First things first: where do you fall on my highly scientific Distance-to-Death Scale?
Are you old? And how would you know — does it have more to do with how you look, feel, or how you’re perceived by others?
At what age are you no longer a spring chicken? (I haven’t been called one in decades, so does that make me an old hen?) (Don’t answer that.)
When asked, “at what age do you believe old age begins,” survey respondents’ answers vary wildly depending on what generation they belong to.
Unsurprisingly, our perceptions of age morph depending on how old we are. When we’re seven we think our pre-pubescent babysitter is ancient. When we’re in our first job out of college our 36-year-old boss is painfully past her prime, and when we’re in the retirement home, well, we’ve waved the white flag to old age and it doesn’t matter anymore when people survey us about stupid ageing questions.
So what are the exact stats on perceptions of old age?
Millennials believe the average person becomes old at 59 (proof that youth is, in fact, wasted on the young), whereas Gen Xers define old age as 65. Baby Boomers and beyond believe the magic number is 73, which is consistent with research that explores how older adults push age transitions out to help make themselves feel younger. What comes to mind when you think of becoming old? Does reaching old age daunt you, inspire you, motivate you, or horrify you?
Pew Research Center surveyed the markers of old age, and here’s what they found:
% saying that a person is old when he or she…
When does youth end?
Just as Millennials perceive old age to be sooner than later, they believe youth reaches its bitter end by the age of 40. Gen Xers and Boomers, with a few more years of perspective under their belt, think youth ends at 31. The folks north of 74 think youth calls it quits at 35. When do you think youth throws in the towel? Are you still considered a “youth” — and if not, does it matter?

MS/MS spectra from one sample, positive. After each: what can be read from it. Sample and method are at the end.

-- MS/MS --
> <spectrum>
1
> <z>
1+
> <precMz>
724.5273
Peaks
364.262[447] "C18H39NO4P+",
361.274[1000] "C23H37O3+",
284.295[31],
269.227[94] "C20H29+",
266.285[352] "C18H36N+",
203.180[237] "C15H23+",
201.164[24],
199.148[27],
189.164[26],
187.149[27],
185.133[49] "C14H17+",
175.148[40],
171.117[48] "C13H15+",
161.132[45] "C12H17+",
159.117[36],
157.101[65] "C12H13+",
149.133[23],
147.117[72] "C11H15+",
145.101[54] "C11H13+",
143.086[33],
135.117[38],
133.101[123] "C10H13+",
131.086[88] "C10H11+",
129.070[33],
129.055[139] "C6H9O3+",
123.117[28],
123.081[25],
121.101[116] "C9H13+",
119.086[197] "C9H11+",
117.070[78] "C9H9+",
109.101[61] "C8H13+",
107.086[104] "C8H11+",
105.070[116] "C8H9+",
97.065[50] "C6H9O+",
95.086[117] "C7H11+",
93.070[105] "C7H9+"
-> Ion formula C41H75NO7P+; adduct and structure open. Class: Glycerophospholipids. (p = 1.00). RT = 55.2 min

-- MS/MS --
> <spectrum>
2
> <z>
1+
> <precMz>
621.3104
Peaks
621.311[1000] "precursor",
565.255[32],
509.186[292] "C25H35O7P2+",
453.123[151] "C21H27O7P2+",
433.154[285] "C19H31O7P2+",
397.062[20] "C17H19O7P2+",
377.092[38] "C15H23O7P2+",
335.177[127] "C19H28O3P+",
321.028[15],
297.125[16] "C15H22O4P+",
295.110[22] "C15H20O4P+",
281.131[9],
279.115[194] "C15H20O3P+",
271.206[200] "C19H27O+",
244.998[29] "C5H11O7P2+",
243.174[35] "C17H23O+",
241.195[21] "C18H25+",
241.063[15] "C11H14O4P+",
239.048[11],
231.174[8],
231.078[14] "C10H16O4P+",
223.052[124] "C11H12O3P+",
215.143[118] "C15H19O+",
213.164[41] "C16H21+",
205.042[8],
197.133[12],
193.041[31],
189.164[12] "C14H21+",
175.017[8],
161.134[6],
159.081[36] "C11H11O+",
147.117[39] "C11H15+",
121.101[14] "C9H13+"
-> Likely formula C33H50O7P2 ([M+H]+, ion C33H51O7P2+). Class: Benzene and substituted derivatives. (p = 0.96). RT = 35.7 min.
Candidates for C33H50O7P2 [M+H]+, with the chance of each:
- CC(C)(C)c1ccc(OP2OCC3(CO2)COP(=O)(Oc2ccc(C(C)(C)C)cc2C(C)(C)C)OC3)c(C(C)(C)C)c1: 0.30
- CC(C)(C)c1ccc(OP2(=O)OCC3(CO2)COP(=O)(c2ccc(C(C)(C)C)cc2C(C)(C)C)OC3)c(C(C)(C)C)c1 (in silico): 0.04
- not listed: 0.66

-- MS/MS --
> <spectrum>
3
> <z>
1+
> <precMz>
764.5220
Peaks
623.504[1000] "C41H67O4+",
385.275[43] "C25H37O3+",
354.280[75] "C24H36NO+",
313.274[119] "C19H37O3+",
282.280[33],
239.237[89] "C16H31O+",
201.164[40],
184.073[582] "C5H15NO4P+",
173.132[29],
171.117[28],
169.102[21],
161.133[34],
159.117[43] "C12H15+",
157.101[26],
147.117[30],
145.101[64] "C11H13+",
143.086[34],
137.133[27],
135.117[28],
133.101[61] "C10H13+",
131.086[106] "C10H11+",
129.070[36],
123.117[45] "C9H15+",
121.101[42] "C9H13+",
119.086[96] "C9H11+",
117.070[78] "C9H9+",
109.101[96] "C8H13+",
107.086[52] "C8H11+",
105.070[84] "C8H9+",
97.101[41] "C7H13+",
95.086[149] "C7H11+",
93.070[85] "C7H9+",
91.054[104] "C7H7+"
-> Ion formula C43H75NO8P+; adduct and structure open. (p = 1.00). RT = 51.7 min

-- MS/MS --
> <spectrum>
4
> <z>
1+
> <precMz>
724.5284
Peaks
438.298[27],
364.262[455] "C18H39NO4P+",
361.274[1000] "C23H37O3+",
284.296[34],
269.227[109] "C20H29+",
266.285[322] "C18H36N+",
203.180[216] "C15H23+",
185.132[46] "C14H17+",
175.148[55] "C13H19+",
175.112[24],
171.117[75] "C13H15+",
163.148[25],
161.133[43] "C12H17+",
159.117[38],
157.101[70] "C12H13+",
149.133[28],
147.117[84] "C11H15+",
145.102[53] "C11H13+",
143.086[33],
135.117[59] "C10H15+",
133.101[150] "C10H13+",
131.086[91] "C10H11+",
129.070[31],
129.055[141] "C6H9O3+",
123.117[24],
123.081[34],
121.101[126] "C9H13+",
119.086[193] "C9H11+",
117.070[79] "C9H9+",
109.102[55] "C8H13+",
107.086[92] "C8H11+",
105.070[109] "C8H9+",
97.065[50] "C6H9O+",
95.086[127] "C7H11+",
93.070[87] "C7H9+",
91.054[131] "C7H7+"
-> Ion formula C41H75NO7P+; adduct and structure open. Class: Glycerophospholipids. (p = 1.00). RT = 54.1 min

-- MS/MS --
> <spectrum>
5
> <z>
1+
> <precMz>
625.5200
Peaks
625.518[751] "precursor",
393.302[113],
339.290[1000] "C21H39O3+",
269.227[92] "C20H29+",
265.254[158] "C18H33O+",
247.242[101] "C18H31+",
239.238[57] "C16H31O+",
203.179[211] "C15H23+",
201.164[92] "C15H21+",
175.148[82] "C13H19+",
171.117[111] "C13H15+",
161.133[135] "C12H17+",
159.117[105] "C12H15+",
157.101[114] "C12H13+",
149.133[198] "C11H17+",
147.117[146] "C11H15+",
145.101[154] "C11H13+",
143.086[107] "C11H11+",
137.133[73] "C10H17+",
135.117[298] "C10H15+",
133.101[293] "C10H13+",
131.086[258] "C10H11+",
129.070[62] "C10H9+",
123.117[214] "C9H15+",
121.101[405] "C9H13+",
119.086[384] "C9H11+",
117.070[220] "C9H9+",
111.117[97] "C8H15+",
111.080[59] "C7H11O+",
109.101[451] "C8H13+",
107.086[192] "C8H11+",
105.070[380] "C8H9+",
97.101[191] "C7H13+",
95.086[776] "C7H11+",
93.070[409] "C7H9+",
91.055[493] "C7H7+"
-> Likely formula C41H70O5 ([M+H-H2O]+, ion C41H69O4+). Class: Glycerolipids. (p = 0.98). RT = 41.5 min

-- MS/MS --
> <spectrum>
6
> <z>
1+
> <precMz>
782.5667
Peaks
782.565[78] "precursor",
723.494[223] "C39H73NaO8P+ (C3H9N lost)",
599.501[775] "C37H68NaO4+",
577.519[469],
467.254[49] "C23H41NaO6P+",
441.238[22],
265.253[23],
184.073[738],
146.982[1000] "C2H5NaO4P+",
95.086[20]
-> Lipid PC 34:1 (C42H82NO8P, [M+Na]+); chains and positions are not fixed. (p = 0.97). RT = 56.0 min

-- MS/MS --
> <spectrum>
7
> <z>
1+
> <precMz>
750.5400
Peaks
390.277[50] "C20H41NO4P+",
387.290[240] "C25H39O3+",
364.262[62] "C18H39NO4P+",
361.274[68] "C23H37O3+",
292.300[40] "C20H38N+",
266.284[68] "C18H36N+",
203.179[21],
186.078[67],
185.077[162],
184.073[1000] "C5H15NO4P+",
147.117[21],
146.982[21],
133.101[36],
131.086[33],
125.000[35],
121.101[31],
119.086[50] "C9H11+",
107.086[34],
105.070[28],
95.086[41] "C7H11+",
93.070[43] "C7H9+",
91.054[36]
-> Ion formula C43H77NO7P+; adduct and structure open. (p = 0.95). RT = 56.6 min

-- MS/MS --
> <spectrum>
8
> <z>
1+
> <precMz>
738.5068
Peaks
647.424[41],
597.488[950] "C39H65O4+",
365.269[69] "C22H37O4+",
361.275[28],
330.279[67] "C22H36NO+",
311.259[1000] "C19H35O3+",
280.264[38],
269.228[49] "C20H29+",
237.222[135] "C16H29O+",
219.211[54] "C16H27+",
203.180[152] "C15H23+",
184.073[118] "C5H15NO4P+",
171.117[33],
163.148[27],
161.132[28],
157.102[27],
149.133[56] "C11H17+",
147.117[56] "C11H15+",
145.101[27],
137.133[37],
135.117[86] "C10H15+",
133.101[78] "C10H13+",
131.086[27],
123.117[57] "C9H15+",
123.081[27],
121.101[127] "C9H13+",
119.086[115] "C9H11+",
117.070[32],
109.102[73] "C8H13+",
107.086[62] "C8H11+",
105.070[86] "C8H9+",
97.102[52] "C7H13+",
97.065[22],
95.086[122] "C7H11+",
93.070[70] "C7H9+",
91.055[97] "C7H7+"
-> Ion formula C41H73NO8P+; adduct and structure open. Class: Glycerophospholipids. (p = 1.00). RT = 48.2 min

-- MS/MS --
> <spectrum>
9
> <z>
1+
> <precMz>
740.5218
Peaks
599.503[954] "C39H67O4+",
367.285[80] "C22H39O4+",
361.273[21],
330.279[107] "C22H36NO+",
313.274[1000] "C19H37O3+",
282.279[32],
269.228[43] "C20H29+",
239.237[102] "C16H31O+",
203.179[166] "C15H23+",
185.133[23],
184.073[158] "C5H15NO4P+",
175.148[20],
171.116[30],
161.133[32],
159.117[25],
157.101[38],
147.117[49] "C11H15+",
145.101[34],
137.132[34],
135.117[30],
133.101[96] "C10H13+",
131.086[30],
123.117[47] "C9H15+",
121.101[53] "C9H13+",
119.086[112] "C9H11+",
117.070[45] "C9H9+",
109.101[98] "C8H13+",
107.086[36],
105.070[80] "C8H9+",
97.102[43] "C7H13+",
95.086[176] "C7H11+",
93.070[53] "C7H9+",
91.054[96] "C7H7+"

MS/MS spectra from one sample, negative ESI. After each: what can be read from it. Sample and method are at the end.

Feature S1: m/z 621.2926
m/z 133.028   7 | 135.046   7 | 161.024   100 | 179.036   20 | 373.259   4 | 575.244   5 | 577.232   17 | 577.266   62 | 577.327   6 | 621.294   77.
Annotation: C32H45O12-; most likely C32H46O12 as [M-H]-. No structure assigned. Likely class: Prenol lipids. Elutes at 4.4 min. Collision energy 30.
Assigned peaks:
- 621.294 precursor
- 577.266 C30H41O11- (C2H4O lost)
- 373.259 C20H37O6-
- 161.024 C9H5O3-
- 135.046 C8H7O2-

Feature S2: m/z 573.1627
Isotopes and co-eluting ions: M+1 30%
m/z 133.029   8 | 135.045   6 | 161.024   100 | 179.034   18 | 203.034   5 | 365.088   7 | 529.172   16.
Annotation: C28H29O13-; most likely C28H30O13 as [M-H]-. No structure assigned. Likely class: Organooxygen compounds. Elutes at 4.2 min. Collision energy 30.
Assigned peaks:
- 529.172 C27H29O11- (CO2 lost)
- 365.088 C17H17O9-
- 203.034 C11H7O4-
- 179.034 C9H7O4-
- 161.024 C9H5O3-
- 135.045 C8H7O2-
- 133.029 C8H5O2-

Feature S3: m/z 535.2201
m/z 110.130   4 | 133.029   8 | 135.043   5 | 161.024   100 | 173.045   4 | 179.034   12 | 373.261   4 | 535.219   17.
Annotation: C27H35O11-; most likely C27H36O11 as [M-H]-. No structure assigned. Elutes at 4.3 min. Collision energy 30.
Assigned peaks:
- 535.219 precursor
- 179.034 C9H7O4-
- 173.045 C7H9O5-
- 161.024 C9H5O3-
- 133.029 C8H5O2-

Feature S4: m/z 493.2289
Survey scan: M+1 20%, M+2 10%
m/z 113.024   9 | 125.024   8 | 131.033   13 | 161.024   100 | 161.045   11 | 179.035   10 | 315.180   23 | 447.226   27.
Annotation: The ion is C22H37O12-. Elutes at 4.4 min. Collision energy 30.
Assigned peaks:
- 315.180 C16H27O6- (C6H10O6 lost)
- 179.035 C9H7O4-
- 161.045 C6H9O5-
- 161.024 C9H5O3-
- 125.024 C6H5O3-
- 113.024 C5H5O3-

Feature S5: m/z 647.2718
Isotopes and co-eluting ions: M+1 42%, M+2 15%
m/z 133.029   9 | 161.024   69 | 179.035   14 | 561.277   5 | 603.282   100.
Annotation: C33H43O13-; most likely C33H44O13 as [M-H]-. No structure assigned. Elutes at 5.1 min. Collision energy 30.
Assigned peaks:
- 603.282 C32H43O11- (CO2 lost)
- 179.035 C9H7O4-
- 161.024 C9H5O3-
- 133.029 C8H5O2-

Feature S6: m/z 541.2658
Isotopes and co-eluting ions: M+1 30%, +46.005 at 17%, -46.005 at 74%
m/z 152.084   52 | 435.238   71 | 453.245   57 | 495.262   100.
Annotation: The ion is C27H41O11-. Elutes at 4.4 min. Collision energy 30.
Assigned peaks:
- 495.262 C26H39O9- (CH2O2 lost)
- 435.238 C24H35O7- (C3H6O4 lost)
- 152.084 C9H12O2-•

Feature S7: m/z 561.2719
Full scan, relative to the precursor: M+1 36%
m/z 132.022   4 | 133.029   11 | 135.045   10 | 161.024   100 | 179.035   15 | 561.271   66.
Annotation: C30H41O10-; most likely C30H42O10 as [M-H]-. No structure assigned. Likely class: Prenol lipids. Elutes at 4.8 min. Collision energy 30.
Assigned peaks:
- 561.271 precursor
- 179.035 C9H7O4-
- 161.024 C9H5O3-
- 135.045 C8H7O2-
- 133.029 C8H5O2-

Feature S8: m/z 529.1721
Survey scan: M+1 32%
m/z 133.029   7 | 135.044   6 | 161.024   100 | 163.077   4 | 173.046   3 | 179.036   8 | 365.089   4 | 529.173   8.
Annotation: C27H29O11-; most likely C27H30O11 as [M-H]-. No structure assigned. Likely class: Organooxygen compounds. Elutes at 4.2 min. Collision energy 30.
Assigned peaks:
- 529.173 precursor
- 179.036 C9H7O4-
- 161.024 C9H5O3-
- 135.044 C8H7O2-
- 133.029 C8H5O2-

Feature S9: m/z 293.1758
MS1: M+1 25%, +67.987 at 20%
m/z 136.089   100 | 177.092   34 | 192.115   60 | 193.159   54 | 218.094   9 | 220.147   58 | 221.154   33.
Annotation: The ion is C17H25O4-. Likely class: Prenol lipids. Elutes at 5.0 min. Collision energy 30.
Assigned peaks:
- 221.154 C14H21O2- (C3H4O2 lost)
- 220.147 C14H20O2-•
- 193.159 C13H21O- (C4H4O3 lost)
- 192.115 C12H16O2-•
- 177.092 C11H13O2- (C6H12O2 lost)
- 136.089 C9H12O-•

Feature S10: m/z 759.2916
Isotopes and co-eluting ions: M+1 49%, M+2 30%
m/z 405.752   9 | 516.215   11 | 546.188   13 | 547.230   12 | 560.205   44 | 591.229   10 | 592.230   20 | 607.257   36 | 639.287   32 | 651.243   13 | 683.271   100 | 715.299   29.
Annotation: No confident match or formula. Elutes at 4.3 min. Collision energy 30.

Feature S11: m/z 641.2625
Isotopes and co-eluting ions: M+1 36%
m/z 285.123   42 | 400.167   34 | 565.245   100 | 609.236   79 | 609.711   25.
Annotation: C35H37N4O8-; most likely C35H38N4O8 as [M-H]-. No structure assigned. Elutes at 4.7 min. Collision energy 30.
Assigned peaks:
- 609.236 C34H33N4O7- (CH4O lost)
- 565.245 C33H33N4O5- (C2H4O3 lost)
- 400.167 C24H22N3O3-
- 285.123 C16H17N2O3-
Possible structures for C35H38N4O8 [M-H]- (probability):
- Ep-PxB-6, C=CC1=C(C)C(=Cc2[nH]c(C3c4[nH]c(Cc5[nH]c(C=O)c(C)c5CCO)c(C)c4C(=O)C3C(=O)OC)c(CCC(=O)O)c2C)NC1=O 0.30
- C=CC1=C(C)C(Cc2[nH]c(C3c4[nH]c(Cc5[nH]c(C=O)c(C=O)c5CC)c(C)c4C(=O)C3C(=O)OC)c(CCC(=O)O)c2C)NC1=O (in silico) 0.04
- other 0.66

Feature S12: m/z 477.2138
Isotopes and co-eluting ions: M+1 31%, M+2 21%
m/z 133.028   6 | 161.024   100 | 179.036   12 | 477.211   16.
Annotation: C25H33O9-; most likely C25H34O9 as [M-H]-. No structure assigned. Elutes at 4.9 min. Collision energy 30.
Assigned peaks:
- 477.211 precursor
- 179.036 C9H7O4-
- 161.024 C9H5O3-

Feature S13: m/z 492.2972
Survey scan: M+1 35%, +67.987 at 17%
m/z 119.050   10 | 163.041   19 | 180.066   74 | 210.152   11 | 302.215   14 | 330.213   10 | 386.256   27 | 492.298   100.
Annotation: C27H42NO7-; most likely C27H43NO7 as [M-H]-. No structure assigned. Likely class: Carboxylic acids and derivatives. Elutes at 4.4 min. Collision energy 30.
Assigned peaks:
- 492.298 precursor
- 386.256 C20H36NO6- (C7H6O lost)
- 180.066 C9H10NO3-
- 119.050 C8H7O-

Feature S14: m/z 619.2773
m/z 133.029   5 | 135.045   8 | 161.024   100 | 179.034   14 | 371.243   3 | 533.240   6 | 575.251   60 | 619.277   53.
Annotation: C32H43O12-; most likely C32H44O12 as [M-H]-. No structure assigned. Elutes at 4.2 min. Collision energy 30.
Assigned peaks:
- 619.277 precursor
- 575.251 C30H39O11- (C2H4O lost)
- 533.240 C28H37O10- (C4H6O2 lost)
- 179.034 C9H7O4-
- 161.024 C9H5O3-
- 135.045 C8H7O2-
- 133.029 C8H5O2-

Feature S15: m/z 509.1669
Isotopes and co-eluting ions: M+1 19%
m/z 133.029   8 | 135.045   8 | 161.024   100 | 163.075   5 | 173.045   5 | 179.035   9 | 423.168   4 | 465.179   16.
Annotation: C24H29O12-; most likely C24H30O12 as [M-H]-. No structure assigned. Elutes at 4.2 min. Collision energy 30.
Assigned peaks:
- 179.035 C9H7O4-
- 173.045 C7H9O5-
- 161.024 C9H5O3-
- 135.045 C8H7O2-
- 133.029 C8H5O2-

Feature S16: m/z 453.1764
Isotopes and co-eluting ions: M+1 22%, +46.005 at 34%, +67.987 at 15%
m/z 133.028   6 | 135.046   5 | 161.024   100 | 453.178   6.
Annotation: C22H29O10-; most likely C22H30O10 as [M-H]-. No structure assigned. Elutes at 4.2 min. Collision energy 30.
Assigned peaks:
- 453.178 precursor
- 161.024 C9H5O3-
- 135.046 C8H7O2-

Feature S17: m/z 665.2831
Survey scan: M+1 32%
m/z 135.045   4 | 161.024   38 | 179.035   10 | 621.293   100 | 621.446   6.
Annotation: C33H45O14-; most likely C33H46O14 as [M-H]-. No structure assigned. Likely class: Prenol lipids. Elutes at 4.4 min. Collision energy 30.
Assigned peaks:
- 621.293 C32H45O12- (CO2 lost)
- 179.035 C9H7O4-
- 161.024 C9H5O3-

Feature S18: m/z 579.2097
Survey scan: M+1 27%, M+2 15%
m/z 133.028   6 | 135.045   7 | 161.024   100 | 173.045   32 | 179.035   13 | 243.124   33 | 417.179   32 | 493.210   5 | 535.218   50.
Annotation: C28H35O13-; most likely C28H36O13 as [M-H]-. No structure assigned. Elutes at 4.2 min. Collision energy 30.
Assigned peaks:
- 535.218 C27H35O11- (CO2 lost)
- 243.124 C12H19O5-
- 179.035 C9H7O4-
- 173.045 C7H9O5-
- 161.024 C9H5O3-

The big takeaway about you and your age:
Regardless of how old you are or how old others perceive you to be — or when your youth left you for a younger version — one important piece of research provides wise words to live by: how you think you’ll be in old age is a reliable predictor of how you’ll actually be in old age. If you imagine yourself as the person you want to be into the future, and choose an optimistic mindset that you can actually become that version of yourself in your old age, you’ll not only influence your aging outcome but you’ll also live longer. They say that people at 50 who envision themselves positively when they’re older + grayer (like as a social, active, healthy person) live 7.5 years longer than those who are Negative Nancy’s about the future (like those who expect to be chronically sick, dependent on others, cranky, and angry that Golden Girls reruns don’t come on until 9pm BECAUSE WHO CAN MAKE IT PAST 9PM?*).
Make a list of who you hope to be when you’re old — at whatever age ‘old’ means to you (except for the aggressive Millennial view of old at 59). Can you deliberately imagine yourself as a vibrantly alive person as you age? Perhaps you want to be thoroughly engaged in hobbies… connected to a strong network of friends and family… always on the go, getting an impressive number of steps in each day… always learning and growing and reading and taking classes… helping out in the community… you get the idea.
Visualize the vibrant, elderly version of yourself and hold onto that. Build the self-efficacy that you can become that spry go-getter, and keep reinforcing the optimistic belief that it’s possible. You’ll hopefully undo some of the stereotypical thought patterns of the youth around you (“Grandma’s got game!”), you’ll live longer (7.5 years!), and with more life satisfaction. Now that’s a life worth growing old for.
*I’m gonna step into the confession booth of embarrassment here for a sec. The Husband and I have been known to enjoy a little Golden Girls action before bed. We can’t make it through the full episode to 9:30 (BECAUSE OUR YOUTH IS GONE) but we do enjoy about 18 minutes or so of silver-haired humor (oh, that Blanche!) before dozing off.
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